When the NCAA holds its annual convention in April, the questions getting the most publicity are a one-time transfer rule and compensating players above and beyond what they get now.
Either one by itself could be workable, but the combination of the two may makes for an interesting dynamic that would change things dramatically and maybe in an ugly way.
Former Georgia coach Mark Richt weighed in on the Twitter thing with maybe the most accurate description of what to expect in the biggest sports:
“I know, I have an idea. You recruit and develop players and when I think they’re good enough I will poach them from your roster! Welcome to what the new normal will look like in college football!”
Let me sum it up for you simply by saying the rich will get richer and the poor, well, they’ll need a combination of luck, more money and more money than that.
Welcome to free agency in college athletics.
The idea of something approaching a direct salary for college athletes will never work out to an amount of anything significant. It’s basic math. That’s because the athletic departments at most schools don’t have the same money to work with.
SEC schools have more than the Big 12 or Pac 12 and they ALL have more than non-Power 5 schools. That’s the rub. What do you do with the schools that aren’t in one of the big boy conferences.
What that means, quite simply, is somehow the folks in Fayetteville can only pay the players the same amount as the ones in Pine Bluff or Little Rock. Yes, Arkansas State, UALR, UAPB and UCA have a vote equivalent to the UA at the NCAA meetings.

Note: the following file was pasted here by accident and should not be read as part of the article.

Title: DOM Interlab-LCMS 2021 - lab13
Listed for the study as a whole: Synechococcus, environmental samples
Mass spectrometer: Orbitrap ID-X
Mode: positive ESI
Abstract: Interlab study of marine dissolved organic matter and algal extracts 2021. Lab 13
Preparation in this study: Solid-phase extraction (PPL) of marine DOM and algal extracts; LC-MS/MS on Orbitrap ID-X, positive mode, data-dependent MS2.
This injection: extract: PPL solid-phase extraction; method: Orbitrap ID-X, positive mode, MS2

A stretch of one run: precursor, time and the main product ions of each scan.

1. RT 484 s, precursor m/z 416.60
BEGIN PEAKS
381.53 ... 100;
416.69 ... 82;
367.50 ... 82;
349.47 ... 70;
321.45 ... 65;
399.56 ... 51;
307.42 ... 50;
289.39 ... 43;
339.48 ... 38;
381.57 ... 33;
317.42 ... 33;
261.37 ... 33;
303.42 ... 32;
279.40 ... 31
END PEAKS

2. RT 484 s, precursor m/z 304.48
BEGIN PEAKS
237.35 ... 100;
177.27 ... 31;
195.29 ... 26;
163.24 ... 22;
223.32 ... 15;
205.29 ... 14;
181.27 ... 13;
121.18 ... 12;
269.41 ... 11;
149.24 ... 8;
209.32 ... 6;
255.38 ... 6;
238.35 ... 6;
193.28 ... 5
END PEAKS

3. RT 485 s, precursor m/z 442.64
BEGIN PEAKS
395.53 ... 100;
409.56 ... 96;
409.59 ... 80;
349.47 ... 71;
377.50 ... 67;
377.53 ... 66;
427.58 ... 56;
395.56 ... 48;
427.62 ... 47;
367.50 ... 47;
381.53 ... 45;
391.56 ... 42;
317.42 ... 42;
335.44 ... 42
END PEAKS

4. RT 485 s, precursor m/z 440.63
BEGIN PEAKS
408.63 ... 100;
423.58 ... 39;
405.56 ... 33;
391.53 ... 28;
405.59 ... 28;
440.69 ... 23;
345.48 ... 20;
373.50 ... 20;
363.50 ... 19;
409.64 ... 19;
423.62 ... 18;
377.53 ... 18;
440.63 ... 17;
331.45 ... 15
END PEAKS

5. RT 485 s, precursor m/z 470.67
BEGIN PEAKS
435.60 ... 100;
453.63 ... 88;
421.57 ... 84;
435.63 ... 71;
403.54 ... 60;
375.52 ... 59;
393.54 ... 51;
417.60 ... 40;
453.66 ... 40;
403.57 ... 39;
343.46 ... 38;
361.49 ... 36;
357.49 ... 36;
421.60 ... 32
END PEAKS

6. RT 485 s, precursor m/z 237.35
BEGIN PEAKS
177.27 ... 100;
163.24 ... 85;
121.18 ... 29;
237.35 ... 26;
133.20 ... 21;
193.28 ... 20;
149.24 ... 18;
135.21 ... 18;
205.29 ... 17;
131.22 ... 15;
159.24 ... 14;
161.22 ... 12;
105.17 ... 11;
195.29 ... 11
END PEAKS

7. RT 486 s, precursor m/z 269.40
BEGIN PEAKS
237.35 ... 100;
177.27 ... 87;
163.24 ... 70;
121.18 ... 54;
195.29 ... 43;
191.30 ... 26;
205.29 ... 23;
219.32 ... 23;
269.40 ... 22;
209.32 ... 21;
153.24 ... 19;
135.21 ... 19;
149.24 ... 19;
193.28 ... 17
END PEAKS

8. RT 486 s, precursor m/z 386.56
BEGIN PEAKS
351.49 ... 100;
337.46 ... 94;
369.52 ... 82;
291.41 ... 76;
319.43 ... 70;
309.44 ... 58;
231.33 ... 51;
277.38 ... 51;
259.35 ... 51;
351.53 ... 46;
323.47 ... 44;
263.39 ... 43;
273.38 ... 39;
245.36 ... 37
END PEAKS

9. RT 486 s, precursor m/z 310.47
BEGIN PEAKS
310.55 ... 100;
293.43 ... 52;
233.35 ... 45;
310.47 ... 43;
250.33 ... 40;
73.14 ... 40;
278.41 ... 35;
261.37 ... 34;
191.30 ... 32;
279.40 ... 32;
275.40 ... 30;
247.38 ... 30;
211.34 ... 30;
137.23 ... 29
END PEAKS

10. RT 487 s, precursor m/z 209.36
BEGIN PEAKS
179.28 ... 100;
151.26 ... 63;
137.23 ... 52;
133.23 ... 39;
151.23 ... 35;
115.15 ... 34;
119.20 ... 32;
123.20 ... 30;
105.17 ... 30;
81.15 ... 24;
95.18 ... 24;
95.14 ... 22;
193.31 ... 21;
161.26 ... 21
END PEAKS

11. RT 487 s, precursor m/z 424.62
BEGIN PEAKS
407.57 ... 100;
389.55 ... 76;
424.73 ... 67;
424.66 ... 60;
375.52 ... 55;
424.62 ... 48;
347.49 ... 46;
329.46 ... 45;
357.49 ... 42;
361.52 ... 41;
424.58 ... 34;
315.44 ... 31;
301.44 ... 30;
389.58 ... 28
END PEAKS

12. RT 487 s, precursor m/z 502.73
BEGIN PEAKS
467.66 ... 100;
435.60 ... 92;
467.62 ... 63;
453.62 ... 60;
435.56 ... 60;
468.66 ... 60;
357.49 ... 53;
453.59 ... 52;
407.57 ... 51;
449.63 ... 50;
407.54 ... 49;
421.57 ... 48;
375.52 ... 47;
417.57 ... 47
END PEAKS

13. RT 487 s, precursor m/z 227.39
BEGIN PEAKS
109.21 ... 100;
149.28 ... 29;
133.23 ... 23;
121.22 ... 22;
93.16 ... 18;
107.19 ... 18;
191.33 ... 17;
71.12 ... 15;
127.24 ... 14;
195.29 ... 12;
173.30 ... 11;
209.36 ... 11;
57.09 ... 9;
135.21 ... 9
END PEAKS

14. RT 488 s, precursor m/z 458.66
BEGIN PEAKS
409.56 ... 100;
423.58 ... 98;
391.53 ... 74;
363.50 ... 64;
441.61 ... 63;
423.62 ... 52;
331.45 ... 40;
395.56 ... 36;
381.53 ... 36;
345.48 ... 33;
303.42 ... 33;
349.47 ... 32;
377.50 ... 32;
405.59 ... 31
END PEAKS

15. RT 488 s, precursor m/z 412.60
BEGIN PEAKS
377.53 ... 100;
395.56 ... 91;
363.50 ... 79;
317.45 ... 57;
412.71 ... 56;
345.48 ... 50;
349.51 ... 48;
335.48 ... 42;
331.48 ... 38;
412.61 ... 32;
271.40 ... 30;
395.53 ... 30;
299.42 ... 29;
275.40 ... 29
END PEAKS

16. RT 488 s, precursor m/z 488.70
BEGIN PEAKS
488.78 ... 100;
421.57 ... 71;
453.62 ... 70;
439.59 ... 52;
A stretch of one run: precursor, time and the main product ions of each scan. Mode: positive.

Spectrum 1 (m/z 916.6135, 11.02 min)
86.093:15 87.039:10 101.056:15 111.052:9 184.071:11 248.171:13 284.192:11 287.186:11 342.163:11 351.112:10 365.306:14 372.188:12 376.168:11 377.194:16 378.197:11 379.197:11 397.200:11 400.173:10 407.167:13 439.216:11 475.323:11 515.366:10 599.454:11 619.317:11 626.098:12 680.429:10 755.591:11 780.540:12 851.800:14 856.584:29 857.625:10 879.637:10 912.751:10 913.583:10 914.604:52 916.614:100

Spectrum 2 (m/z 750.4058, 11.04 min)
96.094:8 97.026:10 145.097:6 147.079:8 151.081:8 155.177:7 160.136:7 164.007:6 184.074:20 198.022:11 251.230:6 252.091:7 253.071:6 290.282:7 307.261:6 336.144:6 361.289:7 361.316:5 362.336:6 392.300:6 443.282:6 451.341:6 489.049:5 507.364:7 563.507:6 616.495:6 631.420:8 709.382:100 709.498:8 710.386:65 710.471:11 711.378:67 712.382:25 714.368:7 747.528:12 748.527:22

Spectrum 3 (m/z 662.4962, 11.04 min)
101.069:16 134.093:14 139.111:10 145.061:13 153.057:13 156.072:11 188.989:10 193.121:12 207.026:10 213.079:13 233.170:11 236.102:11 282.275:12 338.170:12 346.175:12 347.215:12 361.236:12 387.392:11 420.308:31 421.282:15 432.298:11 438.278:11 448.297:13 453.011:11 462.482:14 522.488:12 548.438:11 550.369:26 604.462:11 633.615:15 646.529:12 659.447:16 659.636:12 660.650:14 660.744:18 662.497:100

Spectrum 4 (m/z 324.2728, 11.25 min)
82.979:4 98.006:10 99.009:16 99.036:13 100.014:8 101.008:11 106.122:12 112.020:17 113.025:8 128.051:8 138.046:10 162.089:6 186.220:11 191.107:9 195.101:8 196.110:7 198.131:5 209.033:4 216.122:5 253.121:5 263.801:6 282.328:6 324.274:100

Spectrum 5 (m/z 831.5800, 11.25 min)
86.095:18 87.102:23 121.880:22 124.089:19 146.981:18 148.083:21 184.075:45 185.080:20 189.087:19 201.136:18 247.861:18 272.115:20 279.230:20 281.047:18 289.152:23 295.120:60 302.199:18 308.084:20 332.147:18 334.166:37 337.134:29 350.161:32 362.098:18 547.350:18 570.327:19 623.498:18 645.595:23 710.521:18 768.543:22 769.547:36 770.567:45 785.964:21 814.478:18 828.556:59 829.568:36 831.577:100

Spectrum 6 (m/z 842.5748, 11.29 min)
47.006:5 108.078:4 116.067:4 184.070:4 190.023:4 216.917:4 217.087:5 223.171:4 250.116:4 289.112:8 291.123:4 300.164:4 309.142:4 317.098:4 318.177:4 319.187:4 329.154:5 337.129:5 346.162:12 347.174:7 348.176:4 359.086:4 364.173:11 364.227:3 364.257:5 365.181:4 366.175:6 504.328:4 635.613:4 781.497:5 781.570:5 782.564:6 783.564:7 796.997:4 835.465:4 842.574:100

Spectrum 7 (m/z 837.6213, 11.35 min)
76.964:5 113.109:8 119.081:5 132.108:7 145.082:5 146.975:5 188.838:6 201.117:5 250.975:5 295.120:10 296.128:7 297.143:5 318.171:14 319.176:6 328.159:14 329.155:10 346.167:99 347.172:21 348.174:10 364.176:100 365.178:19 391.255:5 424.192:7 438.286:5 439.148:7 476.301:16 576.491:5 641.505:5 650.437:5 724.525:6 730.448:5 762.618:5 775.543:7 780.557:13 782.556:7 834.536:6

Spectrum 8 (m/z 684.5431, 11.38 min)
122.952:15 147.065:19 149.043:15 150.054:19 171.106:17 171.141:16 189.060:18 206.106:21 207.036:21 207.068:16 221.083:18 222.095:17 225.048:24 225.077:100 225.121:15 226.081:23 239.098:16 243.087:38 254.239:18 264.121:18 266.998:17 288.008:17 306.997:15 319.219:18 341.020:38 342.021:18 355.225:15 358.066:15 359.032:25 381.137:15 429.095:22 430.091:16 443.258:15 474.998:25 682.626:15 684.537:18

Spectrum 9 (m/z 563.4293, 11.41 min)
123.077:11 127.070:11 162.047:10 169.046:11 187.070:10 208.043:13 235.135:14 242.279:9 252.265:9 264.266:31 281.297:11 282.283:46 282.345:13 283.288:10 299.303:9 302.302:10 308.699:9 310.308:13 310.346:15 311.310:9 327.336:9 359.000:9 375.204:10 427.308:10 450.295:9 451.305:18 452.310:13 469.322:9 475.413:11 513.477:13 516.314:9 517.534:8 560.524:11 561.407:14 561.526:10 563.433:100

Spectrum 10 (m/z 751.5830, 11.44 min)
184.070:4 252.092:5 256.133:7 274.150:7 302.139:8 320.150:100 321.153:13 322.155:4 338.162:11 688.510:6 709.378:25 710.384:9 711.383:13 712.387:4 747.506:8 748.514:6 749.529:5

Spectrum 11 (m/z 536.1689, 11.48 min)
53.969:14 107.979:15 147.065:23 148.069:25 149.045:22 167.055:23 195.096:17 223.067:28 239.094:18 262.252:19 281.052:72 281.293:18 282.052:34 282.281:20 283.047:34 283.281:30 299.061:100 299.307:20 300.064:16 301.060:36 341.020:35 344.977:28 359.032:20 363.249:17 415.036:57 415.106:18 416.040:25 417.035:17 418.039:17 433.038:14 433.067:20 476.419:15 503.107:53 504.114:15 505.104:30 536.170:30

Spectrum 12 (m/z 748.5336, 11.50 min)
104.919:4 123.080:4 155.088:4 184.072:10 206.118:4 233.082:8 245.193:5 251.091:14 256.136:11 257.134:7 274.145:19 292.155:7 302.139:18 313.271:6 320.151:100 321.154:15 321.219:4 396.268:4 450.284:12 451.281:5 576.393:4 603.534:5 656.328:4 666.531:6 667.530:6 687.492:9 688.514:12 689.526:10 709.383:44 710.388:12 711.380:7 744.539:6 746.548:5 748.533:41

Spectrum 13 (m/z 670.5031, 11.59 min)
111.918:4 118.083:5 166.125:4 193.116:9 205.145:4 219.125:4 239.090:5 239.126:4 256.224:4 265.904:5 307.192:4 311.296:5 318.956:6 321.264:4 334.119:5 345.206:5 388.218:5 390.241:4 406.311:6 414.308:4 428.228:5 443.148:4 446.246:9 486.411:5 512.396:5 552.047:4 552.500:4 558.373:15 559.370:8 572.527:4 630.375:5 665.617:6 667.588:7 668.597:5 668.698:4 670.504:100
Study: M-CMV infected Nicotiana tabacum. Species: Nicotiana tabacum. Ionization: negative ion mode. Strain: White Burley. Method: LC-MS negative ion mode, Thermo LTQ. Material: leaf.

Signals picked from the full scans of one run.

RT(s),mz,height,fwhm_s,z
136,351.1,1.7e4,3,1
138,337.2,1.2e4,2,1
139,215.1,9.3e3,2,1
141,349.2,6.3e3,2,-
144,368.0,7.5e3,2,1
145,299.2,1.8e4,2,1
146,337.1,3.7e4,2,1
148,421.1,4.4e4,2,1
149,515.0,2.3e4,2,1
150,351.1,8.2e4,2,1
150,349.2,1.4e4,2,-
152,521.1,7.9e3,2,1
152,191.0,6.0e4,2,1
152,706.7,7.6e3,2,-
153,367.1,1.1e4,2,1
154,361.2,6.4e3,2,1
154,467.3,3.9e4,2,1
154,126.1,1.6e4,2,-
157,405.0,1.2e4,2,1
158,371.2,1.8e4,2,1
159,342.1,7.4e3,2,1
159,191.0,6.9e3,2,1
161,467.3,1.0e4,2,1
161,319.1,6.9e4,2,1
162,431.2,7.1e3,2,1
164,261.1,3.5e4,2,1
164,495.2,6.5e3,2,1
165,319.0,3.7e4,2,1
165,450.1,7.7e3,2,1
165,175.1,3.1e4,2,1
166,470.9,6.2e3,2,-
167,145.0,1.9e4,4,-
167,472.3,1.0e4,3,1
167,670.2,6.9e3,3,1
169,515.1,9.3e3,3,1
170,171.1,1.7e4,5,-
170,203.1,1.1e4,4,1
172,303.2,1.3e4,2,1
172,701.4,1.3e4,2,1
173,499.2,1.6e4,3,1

Forget about percentage. The private schools are never going to release that number and the bigger schools will be paying so much the best players will have to take a pay cut to play professionally.
The NCAA rules are made to the lowest-common denominator. Figuring out all the economics of this will make bean counters the most important people in college athletics.
Paying players for their name, likeness and image might be more interesting. If you think there’s a ton of money to be made from apparel sales, no college makes enough profit off the jerseys for the player’s cut to amount to a whole lot (they get a royalty from the retail outlets that’s not exactly a big percentage).
In effect, if they’re lucky they’ll get 10 percent of 10 percent of that jersey you paid $100 for with a player’s name on the back. About $1 per jersey, in other words.
Throw in the drama associated with the biggest names getting thousands in appearance fees by a business while the others get nothing and you get all sorts of extra problems. The only reason it works in professional sports is everybody is getting something.
It’s how some pro owners get around salary caps by helping boost certain players earning potential off the field. The Dallas Cowboys were doing that for decades before Jerry Jones bought the team.
Combine free agency for players with the freedom to move from school to school and you have chaos.
But what this whole issue is going to do is open up the scenario for a breakway from the NCAA by the biggest schools. They will, sooner or later, get tired of being limited by the smaller schools.
That is why the two issues coming up in April that are getting all the discussions in February are going to likely create some changes in the world of college athletics, regardless of what is decided.
Of course, we’re assuming any of this passes.
We’re talking about a merry band of idiots with a rich history of waiting until the train gets going, then jumping under it.
Which, of course, means there’s no way to predict what will happen.